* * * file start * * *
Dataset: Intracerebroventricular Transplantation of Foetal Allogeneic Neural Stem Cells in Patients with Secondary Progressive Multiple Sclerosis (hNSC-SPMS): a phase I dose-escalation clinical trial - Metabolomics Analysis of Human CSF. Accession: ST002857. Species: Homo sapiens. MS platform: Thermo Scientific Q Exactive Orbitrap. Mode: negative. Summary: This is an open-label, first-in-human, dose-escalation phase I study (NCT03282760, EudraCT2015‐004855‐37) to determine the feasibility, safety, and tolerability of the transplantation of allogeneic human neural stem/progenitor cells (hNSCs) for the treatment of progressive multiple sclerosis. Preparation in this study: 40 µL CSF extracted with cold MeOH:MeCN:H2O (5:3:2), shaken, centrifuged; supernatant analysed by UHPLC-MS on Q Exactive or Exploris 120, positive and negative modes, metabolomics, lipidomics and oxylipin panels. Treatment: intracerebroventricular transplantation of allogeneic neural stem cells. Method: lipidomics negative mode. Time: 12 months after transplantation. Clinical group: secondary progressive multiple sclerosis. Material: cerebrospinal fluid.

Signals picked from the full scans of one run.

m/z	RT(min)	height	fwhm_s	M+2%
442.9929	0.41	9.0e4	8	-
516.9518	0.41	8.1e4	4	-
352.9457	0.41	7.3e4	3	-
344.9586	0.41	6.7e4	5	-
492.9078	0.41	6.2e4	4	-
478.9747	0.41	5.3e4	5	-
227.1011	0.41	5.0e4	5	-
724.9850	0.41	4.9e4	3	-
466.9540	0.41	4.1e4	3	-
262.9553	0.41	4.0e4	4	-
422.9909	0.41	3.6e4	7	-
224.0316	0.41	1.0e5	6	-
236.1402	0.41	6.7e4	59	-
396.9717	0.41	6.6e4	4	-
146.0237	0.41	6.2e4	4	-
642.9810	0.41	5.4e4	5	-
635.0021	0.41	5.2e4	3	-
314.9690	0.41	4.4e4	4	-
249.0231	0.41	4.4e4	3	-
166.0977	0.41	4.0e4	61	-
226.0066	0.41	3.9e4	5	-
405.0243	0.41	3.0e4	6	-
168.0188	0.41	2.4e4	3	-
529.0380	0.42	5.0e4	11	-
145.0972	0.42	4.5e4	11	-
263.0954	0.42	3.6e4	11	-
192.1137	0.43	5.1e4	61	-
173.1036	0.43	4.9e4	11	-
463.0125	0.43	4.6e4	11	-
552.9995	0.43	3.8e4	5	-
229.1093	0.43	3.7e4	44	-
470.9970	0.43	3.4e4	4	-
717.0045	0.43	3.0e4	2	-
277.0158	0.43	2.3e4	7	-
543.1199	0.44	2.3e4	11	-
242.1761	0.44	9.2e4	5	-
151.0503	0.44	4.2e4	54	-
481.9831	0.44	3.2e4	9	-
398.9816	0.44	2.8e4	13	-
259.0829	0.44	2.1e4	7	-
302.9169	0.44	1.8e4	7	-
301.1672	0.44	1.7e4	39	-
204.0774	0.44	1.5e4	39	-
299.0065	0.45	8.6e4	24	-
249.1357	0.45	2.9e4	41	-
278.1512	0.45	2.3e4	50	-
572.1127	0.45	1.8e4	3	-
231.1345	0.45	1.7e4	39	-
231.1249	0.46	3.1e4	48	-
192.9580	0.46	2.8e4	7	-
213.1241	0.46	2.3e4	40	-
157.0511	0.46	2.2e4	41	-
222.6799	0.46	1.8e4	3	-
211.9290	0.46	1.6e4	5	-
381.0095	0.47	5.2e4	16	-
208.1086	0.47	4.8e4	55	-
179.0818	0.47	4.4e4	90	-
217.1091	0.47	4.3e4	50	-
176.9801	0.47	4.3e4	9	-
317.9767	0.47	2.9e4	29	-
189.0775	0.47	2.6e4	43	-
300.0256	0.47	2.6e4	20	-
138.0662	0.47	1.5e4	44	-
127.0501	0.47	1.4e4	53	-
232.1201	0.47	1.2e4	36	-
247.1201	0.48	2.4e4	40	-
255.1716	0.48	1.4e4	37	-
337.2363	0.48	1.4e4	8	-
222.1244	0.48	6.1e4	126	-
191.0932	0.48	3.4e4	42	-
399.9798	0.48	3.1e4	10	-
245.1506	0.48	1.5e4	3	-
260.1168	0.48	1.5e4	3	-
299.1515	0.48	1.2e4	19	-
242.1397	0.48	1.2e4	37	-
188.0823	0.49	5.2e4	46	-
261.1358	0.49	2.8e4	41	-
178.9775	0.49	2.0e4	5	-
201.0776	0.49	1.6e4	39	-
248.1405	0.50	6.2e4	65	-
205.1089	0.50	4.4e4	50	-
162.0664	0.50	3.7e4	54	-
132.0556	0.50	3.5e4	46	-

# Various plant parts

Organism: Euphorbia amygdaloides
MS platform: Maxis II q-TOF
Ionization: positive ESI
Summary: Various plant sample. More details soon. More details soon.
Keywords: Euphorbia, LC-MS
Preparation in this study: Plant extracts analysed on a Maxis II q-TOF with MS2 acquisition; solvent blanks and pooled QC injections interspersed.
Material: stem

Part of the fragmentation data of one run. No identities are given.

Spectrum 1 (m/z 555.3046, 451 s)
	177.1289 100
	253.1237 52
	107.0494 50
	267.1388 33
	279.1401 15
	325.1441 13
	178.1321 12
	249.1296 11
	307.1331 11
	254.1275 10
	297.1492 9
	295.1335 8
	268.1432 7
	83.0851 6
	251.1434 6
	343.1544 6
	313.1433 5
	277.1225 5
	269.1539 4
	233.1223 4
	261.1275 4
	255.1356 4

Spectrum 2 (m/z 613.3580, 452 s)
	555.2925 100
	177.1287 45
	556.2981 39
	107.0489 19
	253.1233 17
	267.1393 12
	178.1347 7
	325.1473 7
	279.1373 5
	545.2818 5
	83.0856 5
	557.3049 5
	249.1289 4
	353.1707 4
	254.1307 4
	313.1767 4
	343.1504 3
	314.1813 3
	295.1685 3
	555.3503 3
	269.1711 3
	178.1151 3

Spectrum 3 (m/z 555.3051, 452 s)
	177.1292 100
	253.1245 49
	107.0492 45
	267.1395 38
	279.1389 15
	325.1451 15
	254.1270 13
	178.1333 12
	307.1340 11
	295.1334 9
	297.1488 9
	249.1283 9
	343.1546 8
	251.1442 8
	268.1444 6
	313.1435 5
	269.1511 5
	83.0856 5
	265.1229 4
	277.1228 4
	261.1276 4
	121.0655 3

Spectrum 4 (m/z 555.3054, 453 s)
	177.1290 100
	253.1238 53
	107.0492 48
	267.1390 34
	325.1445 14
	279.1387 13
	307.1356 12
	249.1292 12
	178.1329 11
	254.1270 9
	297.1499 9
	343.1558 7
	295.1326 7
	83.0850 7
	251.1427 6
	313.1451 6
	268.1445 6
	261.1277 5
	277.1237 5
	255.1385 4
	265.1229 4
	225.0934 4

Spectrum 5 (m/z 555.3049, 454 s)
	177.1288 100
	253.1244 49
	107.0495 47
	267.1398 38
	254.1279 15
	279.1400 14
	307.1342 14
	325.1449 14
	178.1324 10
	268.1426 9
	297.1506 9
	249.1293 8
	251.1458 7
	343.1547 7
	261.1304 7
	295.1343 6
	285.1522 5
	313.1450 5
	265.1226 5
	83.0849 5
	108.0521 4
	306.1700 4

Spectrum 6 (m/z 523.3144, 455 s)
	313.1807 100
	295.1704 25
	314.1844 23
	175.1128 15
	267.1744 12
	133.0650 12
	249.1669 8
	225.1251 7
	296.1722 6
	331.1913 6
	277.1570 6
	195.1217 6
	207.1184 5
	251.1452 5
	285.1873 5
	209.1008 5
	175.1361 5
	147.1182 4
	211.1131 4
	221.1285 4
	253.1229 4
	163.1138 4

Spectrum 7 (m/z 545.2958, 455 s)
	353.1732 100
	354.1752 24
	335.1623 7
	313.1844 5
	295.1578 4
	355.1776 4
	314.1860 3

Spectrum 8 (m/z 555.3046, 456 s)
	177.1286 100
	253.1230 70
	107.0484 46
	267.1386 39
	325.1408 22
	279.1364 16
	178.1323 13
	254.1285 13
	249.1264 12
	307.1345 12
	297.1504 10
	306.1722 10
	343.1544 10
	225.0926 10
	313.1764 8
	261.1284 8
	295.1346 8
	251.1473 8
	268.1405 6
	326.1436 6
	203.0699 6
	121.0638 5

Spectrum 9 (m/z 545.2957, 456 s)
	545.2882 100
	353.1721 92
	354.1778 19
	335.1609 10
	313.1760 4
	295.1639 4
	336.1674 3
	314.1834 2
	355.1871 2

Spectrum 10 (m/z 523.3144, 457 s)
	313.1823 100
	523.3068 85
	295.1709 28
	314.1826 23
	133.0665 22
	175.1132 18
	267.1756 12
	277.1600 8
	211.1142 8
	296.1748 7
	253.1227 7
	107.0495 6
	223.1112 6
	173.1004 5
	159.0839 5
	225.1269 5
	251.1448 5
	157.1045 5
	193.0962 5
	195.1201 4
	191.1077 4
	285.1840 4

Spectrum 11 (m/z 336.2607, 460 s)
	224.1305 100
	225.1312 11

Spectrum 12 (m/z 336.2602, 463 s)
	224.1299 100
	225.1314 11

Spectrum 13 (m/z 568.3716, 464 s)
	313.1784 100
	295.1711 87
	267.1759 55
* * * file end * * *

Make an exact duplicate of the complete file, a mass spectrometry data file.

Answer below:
Dataset: Intracerebroventricular Transplantation of Foetal Allogeneic Neural Stem Cells in Patients with Secondary Progressive Multiple Sclerosis (hNSC-SPMS): a phase I dose-escalation clinical trial - Metabolomics Analysis of Human CSF. Accession: ST002857. Species: Homo sapiens. MS platform: Thermo Scientific Q Exactive Orbitrap. Mode: negative. Summary: This is an open-label, first-in-human, dose-escalation phase I study (NCT03282760, EudraCT2015‐004855‐37) to determine the feasibility, safety, and tolerability of the transplantation of allogeneic human neural stem/progenitor cells (hNSCs) for the treatment of progressive multiple sclerosis. Preparation in this study: 40 µL CSF extracted with cold MeOH:MeCN:H2O (5:3:2), shaken, centrifuged; supernatant analysed by UHPLC-MS on Q Exactive or Exploris 120, positive and negative modes, metabolomics, lipidomics and oxylipin panels. Treatment: intracerebroventricular transplantation of allogeneic neural stem cells. Method: lipidomics negative mode. Time: 12 months after transplantation. Clinical group: secondary progressive multiple sclerosis. Material: cerebrospinal fluid.

Signals picked from the full scans of one run.

m/z	RT(min)	height	fwhm_s	M+2%
442.9929	0.41	9.0e4	8	-
516.9518	0.41	8.1e4	4	-
352.9457	0.41	7.3e4	3	-
344.9586	0.41	6.7e4	5	-
492.9078	0.41	6.2e4	4	-
478.9747	0.41	5.3e4	5	-
227.1011	0.41	5.0e4	5	-
724.9850	0.41	4.9e4	3	-
466.9540	0.41	4.1e4	3	-
262.9553	0.41	4.0e4	4	-
422.9909	0.41	3.6e4	7	-
224.0316	0.41	1.0e5	6	-
236.1402	0.41	6.7e4	59	-
396.9717	0.41	6.6e4	4	-
146.0237	0.41	6.2e4	4	-
642.9810	0.41	5.4e4	5	-
635.0021	0.41	5.2e4	3	-
314.9690	0.41	4.4e4	4	-
249.0231	0.41	4.4e4	3	-
166.0977	0.41	4.0e4	61	-
226.0066	0.41	3.9e4	5	-
405.0243	0.41	3.0e4	6	-
168.0188	0.41	2.4e4	3	-
529.0380	0.42	5.0e4	11	-
145.0972	0.42	4.5e4	11	-
263.0954	0.42	3.6e4	11	-
192.1137	0.43	5.1e4	61	-
173.1036	0.43	4.9e4	11	-
463.0125	0.43	4.6e4	11	-
552.9995	0.43	3.8e4	5	-
229.1093	0.43	3.7e4	44	-
470.9970	0.43	3.4e4	4	-
717.0045	0.43	3.0e4	2	-
277.0158	0.43	2.3e4	7	-
543.1199	0.44	2.3e4	11	-
242.1761	0.44	9.2e4	5	-
151.0503	0.44	4.2e4	54	-
481.9831	0.44	3.2e4	9	-
398.9816	0.44	2.8e4	13	-
259.0829	0.44	2.1e4	7	-
302.9169	0.44	1.8e4	7	-
301.1672	0.44	1.7e4	39	-
204.0774	0.44	1.5e4	39	-
299.0065	0.45	8.6e4	24	-
249.1357	0.45	2.9e4	41	-
278.1512	0.45	2.3e4	50	-
572.1127	0.45	1.8e4	3	-
231.1345	0.45	1.7e4	39	-
231.1249	0.46	3.1e4	48	-
192.9580	0.46	2.8e4	7	-
213.1241	0.46	2.3e4	40	-
157.0511	0.46	2.2e4	41	-
222.6799	0.46	1.8e4	3	-
211.9290	0.46	1.6e4	5	-
381.0095	0.47	5.2e4	16	-
208.1086	0.47	4.8e4	55	-
179.0818	0.47	4.4e4	90	-
217.1091	0.47	4.3e4	50	-
176.9801	0.47	4.3e4	9	-
317.9767	0.47	2.9e4	29	-
189.0775	0.47	2.6e4	43	-
300.0256	0.47	2.6e4	20	-
138.0662	0.47	1.5e4	44	-
127.0501	0.47	1.4e4	53	-
232.1201	0.47	1.2e4	36	-
247.1201	0.48	2.4e4	40	-
255.1716	0.48	1.4e4	37	-
337.2363	0.48	1.4e4	8	-
222.1244	0.48	6.1e4	126	-
191.0932	0.48	3.4e4	42	-
399.9798	0.48	3.1e4	10	-
245.1506	0.48	1.5e4	3	-
260.1168	0.48	1.5e4	3	-
299.1515	0.48	1.2e4	19	-
242.1397	0.48	1.2e4	37	-
188.0823	0.49	5.2e4	46	-
261.1358	0.49	2.8e4	41	-
178.9775	0.49	2.0e4	5	-
201.0776	0.49	1.6e4	39	-
248.1405	0.50	6.2e4	65	-
205.1089	0.50	4.4e4	50	-
162.0664	0.50	3.7e4	54	-
132.0556	0.50	3.5e4	46	-

# Various plant parts

Organism: Euphorbia amygdaloides
MS platform: Maxis II q-TOF
Ionization: positive ESI
Summary: Various plant sample. More details soon. More details soon.
Keywords: Euphorbia, LC-MS
Preparation in this study: Plant extracts analysed on a Maxis II q-TOF with MS2 acquisition; solvent blanks and pooled QC injections interspersed.
Material: stem

Part of the fragmentation data of one run. No identities are given.

Spectrum 1 (m/z 555.3046, 451 s)
	177.1289 100
	253.1237 52
	107.0494 50
	267.1388 33
	279.1401 15
	325.1441 13
	178.1321 12
	249.1296 11
	307.1331 11
	254.1275 10
	297.1492 9
	295.1335 8
	268.1432 7
	83.0851 6
	251.1434 6
	343.1544 6
	313.1433 5
	277.1225 5
	269.1539 4
	233.1223 4
	261.1275 4
	255.1356 4

Spectrum 2 (m/z 613.3580, 452 s)
	555.2925 100
	177.1287 45
	556.2981 39
	107.0489 19
	253.1233 17
	267.1393 12
	178.1347 7
	325.1473 7
	279.1373 5
	545.2818 5
	83.0856 5
	557.3049 5
	249.1289 4
	353.1707 4
	254.1307 4
	313.1767 4
	343.1504 3
	314.1813 3
	295.1685 3
	555.3503 3
	269.1711 3
	178.1151 3

Spectrum 3 (m/z 555.3051, 452 s)
	177.1292 100
	253.1245 49
	107.0492 45
	267.1395 38
	279.1389 15
	325.1451 15
	254.1270 13
	178.1333 12
	307.1340 11
	295.1334 9
	297.1488 9
	249.1283 9
	343.1546 8
	251.1442 8
	268.1444 6
	313.1435 5
	269.1511 5
	83.0856 5
	265.1229 4
	277.1228 4
	261.1276 4
	121.0655 3

Spectrum 4 (m/z 555.3054, 453 s)
	177.1290 100
	253.1238 53
	107.0492 48
	267.1390 34
	325.1445 14
	279.1387 13
	307.1356 12
	249.1292 12
	178.1329 11
	254.1270 9
	297.1499 9
	343.1558 7
	295.1326 7
	83.0850 7
	251.1427 6
	313.1451 6
	268.1445 6
	261.1277 5
	277.1237 5
	255.1385 4
	265.1229 4
	225.0934 4

Spectrum 5 (m/z 555.3049, 454 s)
	177.1288 100
	253.1244 49
	107.0495 47
	267.1398 38
	254.1279 15
	279.1400 14
	307.1342 14
	325.1449 14
	178.1324 10
	268.1426 9
	297.1506 9
	249.1293 8
	251.1458 7
	343.1547 7
	261.1304 7
	295.1343 6
	285.1522 5
	313.1450 5
	265.1226 5
	83.0849 5
	108.0521 4
	306.1700 4

Spectrum 6 (m/z 523.3144, 455 s)
	313.1807 100
	295.1704 25
	314.1844 23
	175.1128 15
	267.1744 12
	133.0650 12
	249.1669 8
	225.1251 7
	296.1722 6
	331.1913 6
	277.1570 6
	195.1217 6
	207.1184 5
	251.1452 5
	285.1873 5
	209.1008 5
	175.1361 5
	147.1182 4
	211.1131 4
	221.1285 4
	253.1229 4
	163.1138 4

Spectrum 7 (m/z 545.2958, 455 s)
	353.1732 100
	354.1752 24
	335.1623 7
	313.1844 5
	295.1578 4
	355.1776 4
	314.1860 3

Spectrum 8 (m/z 555.3046, 456 s)
	177.1286 100
	253.1230 70
	107.0484 46
	267.1386 39
	325.1408 22
	279.1364 16
	178.1323 13
	254.1285 13
	249.1264 12
	307.1345 12
	297.1504 10
	306.1722 10
	343.1544 10
	225.0926 10
	313.1764 8
	261.1284 8
	295.1346 8
	251.1473 8
	268.1405 6
	326.1436 6
	203.0699 6
	121.0638 5

Spectrum 9 (m/z 545.2957, 456 s)
	545.2882 100
	353.1721 92
	354.1778 19
	335.1609 10
	313.1760 4
	295.1639 4
	336.1674 3
	314.1834 2
	355.1871 2

Spectrum 10 (m/z 523.3144, 457 s)
	313.1823 100
	523.3068 85
	295.1709 28
	314.1826 23
	133.0665 22
	175.1132 18
	267.1756 12
	277.1600 8
	211.1142 8
	296.1748 7
	253.1227 7
	107.0495 6
	223.1112 6
	173.1004 5
	159.0839 5
	225.1269 5
	251.1448 5
	157.1045 5
	193.0962 5
	195.1201 4
	191.1077 4
	285.1840 4

Spectrum 11 (m/z 336.2607, 460 s)
	224.1305 100
	225.1312 11

Spectrum 12 (m/z 336.2602, 463 s)
	224.1299 100
	225.1314 11

Spectrum 13 (m/z 568.3716, 464 s)
	313.1784 100
	295.1711 87
	267.1759 55